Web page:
CERN is expanding its Budapest datacentre operation with a new terabit connection to help it process and store data from the Large Hadron Collider.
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The European nuclear research agency CERN collided two high-power proton beams in the early hours of Thursday morning, marking the beginning of this year's Large Hadron Collider physics data collection.The colliding beams were each of an intensity of 4 teraelectronvolts (TeV), and the resulting 8 TeV collision energy is the most powerful the particle accelerator has managed yet.
CERN, the European Space Agency and European Molecular Biology Laboratory have partnered up to launch a joint cloud computing platform called Helix Nebula.The 'science cloud' is designed for the large-scale data-crunching that Europe's scientists need to do.
At the Intel Developer Forum in San Francisco, Andrzej Nowak, staff researcher at CERN, the European Organization for Nuclear Research, explains how the organization is working to understand the universe and is processing the data it collects.
Cern, which runs the Large Hadron Collider, has chosen Brocade's MLXe routers a network infrastructure upgrade meant to handle the increasing amounts of data generated by its experiments
The European nuclear research organisation is looking at ways of marrying cloud computing with grid and high-performance networking
Cern sucessfully collides beams at the highest energy ever, providing scientists with experimental data needed for research into fundamental physics
The grid that will process data from the Large Hadron Collider has undergone stress testing, with Cern and other organisations trying to gauge its limits.
Tests of the computing grid that will manage data from the Large Hadron Collider experiment showed the systems successfully handled large amounts of information, according to Cern
Terabytes of data are streaming through dedicated fibre-optic links between laboratories and universities globally in preparation for the world's largest particle accelerator being switched on in August at Cern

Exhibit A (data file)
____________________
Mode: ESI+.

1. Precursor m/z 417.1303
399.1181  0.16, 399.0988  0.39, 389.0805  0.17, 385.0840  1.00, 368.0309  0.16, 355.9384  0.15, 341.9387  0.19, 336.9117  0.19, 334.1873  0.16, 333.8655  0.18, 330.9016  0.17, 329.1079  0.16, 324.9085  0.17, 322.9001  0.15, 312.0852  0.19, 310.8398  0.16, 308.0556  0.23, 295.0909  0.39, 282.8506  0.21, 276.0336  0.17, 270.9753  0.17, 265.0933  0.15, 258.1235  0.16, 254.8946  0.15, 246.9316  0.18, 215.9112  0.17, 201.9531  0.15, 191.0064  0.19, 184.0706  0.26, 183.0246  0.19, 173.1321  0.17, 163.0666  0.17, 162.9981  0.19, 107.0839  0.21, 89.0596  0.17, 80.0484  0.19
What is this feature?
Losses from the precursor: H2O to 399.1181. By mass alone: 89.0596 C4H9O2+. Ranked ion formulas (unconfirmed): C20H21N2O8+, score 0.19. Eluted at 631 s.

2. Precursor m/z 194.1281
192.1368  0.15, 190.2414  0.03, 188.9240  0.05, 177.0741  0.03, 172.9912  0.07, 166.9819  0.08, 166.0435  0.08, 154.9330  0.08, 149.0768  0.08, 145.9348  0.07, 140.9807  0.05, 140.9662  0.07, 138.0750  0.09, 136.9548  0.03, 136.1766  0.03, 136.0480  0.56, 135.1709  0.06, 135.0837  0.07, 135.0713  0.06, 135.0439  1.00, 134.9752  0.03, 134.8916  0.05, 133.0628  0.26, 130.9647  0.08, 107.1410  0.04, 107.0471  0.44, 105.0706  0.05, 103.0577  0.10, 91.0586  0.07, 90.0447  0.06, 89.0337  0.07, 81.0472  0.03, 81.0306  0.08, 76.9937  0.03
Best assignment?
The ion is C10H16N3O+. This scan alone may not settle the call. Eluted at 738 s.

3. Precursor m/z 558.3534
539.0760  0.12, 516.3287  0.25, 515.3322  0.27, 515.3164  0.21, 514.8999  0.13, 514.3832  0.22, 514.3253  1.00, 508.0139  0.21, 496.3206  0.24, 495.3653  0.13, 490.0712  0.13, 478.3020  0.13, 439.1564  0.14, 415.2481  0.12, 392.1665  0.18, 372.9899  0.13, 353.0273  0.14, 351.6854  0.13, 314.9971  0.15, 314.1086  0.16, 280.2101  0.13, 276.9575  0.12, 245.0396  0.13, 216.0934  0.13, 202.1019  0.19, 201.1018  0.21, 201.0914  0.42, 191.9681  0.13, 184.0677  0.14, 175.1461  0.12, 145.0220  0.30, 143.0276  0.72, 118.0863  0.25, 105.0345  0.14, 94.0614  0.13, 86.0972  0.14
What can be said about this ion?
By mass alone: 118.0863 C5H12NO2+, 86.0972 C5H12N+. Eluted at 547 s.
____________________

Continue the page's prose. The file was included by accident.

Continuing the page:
Derek Mathieson, project leader at Cern, explains the use of Java apps by the Atlas detector, a six-storey-high, 100-megapixel camera with 100 million data channels
At the JavaOne conference in San Francisco, Derek Mathieson, project leader for the world's largest particle physics laboratory, CERN, shows off the Atlas detector, a six story high, 100-megapixel camera with 100 million data channels. Mathieson explains how the detector uses open-source Java applications to collect data and how grid computing allows the data to be processed.
CalTech, UMich and CERN team up to show just how fast data can move.
ATLAS is a particle physics experiment which has been designed to analyze data gathered from CERN's Large Hadron Collider (LHC) scheduled to start its activity next year. One of the components of the ATLAS detector is its huge magnet system. According to CERN, the Barrel Toroid, the world's largest superconducting magnet, has now been switched on.
While I was happily peering into holes at CERN and admiring the new data centre that'll be distributing a gigabyte per second of data worldwide, others were showing that technology's more than ready to keep up. On Monday, 100 gigabits a second of continuous data was sent over 4000km of fibre cable from Tampa, Florida to Houston, Texas, and back again.
A hotbed of scientific endeavor, CERN deals with petabytes of data. Faced with this challenge, it has turned to a combination of x86 commodity systems and Linux to deal with the deluge.
A hotbed of scientific endeavour, CERN deals with petabytes of data. Faced with this challenge, it has turned to a combination of x86 commodity systems and Linux to deal with the deluge
CERN has launched the first phase of a grid computing project designed to process data from the Large Hadron Collider, which will search for the origins of the universe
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